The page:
9.12.2.1. Excavation to undisturbed soil
  1. Excavations for foundations shall extend to undisturbed soil.
9.12.2.2. Minimum depth of foundations
  1. Except as provided in Sentences (4) and (5), the minimum depth of foundations below finished ground level shall conform to Table 9.12.2.2.

Reproduced from the National Building Code of Canada 2005 with the permission of the National Research Council of Canada, copyright holder.

Calculating gravel

Brenda orders gravel to make a solid base for the house. She estimates the volume of the excavation in cubic metres and calculates how many loads of gravel she needs. She then adds an additional 30 percent to her calculation because the gravel will be compacted (numeracy).

Taking delivery

Meanwhile, the lumber supplier has delivered the materials Brenda needs to build the footing ladders that will be used to shape the concrete for the foundation. She checks the delivery slip to make sure that the items listed match what was delivered (document use). Her employer wouldn’t want to pay for lumber he didn’t receive.

Sales order

Gilmore’s Lumber & Building Supplies

2468 Fraser Street

Vancouver, British Columbia

V6H 1Z9, Canada

Phone: (604) 534-7618

service@gilmores.com

Sold to:

Homes by Ngai Ltd

950–1230 West 73rd St

Ship to:

Composite Site 92

Anderson Road

*** All orders are F.O.B. Gilmore’s Lumber ***

Product code Ordered Description Shipped
02104SPWRL 3/16 2×10 – 2& BTR SPRUCE SP545 3/16
02084SPWRL 9/16 2×6 – 2& BTR SPRUCE SP545 9/16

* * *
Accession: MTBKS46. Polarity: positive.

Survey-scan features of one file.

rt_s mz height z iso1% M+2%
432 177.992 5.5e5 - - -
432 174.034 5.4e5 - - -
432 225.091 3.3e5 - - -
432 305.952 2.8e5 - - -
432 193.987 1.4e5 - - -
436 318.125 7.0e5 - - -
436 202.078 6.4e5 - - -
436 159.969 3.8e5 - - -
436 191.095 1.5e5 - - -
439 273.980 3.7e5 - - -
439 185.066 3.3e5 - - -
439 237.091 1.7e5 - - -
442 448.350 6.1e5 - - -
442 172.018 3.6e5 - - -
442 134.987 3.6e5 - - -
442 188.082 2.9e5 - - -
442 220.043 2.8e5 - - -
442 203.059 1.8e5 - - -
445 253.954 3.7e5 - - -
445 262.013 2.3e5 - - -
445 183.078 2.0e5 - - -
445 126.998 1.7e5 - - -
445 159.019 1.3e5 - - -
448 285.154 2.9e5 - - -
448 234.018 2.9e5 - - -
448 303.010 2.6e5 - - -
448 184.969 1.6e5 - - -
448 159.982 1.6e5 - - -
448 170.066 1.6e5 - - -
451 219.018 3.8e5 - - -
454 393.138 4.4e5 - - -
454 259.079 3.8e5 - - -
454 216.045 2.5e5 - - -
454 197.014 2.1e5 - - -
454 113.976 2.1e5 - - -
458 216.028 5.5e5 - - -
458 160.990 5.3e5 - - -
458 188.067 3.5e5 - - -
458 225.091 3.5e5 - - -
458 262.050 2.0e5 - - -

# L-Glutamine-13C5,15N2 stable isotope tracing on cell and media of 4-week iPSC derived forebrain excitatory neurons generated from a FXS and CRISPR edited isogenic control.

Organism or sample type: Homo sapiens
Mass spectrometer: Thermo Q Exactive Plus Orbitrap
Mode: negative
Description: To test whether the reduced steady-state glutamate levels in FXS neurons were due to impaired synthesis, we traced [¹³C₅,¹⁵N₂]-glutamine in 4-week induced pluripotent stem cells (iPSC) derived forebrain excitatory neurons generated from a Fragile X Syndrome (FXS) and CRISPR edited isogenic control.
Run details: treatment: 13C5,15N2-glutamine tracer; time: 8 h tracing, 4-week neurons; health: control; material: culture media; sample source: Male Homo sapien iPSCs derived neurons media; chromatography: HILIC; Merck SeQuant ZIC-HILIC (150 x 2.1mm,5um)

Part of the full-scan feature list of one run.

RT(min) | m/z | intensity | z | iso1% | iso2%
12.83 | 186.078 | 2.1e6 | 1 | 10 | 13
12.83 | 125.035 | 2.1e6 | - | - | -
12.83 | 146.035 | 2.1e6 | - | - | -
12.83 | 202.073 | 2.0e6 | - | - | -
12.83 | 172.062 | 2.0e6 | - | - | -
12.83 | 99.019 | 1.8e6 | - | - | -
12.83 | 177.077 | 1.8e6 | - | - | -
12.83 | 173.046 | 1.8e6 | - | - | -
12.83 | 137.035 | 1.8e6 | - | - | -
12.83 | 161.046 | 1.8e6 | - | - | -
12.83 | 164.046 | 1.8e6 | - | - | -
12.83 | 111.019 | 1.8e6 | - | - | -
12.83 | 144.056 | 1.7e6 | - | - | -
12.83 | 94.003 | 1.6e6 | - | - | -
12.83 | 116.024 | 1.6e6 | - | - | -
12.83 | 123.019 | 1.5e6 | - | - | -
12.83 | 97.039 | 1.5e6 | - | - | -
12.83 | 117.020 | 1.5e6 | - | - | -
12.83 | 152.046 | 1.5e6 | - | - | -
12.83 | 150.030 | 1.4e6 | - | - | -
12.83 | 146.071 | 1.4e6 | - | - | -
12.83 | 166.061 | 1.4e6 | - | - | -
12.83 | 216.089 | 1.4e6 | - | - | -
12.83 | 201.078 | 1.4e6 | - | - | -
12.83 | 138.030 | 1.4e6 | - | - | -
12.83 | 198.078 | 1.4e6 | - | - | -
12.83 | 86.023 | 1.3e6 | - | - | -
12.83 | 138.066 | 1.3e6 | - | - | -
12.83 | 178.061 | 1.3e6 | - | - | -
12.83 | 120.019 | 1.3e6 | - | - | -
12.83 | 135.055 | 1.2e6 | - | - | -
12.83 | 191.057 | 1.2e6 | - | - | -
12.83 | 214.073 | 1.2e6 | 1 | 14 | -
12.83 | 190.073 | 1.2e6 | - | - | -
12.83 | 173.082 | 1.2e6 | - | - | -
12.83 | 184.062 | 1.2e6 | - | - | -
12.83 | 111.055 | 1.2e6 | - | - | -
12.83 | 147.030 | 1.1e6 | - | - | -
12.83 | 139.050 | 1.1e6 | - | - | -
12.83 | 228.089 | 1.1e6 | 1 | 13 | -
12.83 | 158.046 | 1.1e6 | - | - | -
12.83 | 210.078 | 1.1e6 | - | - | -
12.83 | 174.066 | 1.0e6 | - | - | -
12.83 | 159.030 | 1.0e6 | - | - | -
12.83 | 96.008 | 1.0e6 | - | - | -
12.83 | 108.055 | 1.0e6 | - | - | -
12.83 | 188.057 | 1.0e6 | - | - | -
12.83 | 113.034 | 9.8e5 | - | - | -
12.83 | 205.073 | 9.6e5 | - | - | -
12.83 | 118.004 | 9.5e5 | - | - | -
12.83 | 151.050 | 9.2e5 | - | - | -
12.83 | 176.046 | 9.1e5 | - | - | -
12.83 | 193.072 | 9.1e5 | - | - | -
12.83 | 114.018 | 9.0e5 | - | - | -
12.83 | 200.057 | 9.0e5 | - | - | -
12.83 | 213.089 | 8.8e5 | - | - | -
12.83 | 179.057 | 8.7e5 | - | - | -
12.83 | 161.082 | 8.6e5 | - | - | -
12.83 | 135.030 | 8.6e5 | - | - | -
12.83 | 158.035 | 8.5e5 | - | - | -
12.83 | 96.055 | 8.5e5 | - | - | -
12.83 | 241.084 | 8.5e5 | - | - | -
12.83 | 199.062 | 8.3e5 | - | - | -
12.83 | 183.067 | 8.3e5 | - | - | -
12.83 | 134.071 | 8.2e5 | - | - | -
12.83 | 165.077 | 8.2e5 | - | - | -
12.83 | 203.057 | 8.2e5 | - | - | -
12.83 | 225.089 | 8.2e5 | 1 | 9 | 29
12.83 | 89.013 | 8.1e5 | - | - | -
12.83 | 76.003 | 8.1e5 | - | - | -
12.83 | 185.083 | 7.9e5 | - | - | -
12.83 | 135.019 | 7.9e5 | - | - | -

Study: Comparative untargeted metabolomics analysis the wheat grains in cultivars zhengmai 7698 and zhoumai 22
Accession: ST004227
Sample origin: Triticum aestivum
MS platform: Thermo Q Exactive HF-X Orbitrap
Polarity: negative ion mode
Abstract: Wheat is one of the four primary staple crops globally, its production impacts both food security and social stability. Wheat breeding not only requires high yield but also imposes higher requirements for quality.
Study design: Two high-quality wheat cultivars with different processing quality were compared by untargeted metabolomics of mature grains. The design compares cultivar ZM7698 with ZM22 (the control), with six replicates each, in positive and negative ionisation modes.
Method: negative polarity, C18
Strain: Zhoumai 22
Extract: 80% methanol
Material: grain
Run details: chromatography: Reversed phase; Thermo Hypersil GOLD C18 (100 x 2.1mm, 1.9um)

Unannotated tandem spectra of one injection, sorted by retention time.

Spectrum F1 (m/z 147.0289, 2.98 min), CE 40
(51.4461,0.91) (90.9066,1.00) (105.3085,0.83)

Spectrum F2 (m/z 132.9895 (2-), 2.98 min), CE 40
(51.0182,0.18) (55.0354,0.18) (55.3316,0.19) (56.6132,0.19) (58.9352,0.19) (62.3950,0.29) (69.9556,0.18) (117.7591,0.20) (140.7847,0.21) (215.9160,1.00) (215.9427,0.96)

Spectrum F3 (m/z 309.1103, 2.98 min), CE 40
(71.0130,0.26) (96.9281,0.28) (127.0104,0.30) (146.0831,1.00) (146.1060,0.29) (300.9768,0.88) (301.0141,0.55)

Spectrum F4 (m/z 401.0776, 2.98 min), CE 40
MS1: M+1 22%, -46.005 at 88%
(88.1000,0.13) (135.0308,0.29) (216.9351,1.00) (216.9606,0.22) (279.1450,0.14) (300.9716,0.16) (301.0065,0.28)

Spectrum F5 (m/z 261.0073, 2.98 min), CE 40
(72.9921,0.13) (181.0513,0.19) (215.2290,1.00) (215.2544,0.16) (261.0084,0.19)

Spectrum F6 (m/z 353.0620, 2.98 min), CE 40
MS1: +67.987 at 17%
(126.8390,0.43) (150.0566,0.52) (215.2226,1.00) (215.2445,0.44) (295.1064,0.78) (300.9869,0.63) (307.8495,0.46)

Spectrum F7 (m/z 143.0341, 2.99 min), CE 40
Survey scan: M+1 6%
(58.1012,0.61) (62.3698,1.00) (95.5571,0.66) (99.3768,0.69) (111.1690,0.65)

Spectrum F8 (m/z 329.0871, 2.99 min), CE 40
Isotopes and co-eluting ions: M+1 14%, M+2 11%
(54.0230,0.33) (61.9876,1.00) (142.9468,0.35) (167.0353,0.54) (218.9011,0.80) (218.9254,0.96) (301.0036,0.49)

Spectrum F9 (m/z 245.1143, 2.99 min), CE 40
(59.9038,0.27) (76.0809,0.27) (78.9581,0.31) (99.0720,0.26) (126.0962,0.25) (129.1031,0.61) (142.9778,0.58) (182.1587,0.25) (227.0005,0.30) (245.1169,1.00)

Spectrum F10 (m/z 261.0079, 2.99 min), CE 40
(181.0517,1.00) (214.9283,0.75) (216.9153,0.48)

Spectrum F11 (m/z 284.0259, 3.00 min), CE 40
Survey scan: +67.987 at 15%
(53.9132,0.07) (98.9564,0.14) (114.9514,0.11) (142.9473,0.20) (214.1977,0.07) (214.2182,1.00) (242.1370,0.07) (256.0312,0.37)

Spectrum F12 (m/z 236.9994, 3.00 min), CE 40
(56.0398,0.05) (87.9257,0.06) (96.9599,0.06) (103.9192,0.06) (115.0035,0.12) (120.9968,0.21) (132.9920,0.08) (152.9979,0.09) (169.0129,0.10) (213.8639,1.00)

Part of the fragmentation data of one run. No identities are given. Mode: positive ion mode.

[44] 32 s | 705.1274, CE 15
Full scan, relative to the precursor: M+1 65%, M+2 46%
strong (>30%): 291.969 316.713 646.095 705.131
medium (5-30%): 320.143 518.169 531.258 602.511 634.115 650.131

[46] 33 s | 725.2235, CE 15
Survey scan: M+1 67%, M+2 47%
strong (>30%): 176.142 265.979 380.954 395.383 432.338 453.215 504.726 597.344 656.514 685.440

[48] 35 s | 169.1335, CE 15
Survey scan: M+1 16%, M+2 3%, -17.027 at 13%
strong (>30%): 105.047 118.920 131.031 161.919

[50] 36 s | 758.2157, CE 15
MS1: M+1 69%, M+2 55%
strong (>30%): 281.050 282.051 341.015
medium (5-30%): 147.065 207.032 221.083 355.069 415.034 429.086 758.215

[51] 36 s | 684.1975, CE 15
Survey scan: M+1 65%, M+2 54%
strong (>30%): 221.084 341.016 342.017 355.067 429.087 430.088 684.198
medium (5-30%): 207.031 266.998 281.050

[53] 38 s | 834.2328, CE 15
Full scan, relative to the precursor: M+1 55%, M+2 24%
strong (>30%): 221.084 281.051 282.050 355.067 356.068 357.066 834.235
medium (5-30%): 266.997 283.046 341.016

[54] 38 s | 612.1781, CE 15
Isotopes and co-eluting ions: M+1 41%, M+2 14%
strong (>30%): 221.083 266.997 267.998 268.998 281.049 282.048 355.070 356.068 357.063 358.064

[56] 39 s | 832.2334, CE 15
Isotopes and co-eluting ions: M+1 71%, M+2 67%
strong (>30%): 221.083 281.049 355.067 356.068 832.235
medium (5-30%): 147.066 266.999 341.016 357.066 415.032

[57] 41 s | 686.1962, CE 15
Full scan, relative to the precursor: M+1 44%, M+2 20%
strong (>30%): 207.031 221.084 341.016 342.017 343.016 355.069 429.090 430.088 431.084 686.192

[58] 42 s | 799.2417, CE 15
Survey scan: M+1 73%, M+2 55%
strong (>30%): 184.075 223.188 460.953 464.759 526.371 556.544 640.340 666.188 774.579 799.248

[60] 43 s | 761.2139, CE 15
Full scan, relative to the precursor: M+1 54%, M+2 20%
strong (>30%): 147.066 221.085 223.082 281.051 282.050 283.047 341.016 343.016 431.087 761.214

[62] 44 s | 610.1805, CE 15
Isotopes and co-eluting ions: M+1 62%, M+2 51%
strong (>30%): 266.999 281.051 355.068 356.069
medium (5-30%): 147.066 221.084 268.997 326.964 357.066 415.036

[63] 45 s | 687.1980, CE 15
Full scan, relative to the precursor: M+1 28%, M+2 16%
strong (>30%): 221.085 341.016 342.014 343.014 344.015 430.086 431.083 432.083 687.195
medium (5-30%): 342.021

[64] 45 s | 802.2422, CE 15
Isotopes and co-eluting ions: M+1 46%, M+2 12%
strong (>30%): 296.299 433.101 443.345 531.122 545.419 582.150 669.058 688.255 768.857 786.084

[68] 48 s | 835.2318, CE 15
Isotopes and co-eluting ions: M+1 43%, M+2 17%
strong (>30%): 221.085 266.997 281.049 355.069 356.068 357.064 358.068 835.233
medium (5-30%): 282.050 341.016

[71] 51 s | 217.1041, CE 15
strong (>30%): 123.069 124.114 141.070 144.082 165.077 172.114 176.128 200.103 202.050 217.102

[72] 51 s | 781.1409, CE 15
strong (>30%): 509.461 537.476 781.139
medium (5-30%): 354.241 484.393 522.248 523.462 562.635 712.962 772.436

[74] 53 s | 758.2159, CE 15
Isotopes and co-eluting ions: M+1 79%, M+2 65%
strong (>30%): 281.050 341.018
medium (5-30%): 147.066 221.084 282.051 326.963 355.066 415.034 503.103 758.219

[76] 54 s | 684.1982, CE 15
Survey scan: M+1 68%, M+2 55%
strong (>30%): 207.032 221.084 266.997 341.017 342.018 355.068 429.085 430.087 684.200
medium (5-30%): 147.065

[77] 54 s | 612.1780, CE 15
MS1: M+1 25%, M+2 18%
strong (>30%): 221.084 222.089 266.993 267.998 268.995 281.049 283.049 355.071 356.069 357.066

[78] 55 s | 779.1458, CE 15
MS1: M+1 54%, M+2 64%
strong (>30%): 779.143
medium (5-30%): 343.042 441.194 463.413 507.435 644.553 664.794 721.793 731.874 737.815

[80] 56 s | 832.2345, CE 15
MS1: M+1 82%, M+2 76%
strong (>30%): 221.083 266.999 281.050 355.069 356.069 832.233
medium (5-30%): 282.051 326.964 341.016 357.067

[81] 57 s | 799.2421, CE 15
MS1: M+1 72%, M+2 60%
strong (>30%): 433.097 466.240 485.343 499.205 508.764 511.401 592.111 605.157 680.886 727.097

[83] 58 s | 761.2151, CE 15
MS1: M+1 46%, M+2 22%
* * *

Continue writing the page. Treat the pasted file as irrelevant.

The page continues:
02064SPWRL 12/12 2×6 – 2& BTR SPRUCE SP545 12/12
02044SPWRL 30/12 2×4 – 2& BTR SPRUCE SP535 30/12
02024SPWRL 15/16 2×4 – 2& BTR SPRUCE SP535 15/16
01082 SPWRL 2/16 1×6 – 2& BTR SPRUCE SP535 2/16
020141 11SHT HARDI-PNL PRMD 4×8STH 11

Prefabricating footing ladders

Although the site is not ready for building, Brenda can start prefabricating the footing ladders. She sets up her tools and plans the most efficient way to cut and assemble the pieces (thinking skills – planning and organizing).

Constructing footing ladders

Footing ladders are made using standard-size dimensional lumber. The sides are cut from lengths of 2 in. x 6 in. lumber. Once the sides are in place, Brenda will nail cleats, which are also called spreaders, at three- to four-foot intervals across the top. These cleats are cut from 1 in. × 4 in. lumber and hold the sides of the ladder at a uniform width when the concrete is poured into it (numeracy). Brenda also cuts stakes from 1 in. × 4 in. lumber. Stakes are nailed vertically on the outside edges of the side pieces between the cleats and in the corners for extra support.

A clearly labelled diagram of a footing ladder

Brenda only has four hours to construct the ladders, so she needs to plan a way to get the job done efficiently. She refers to the site plan to find out how long the ladder for each wall of the house needs to be (document use). Since none of the lengths of lumber she has on hand match the finished length of the wall, she will need to either cut a longer piece down to the correct length or piece two or more lengths together to make the side pieces of the ladders (numeracy).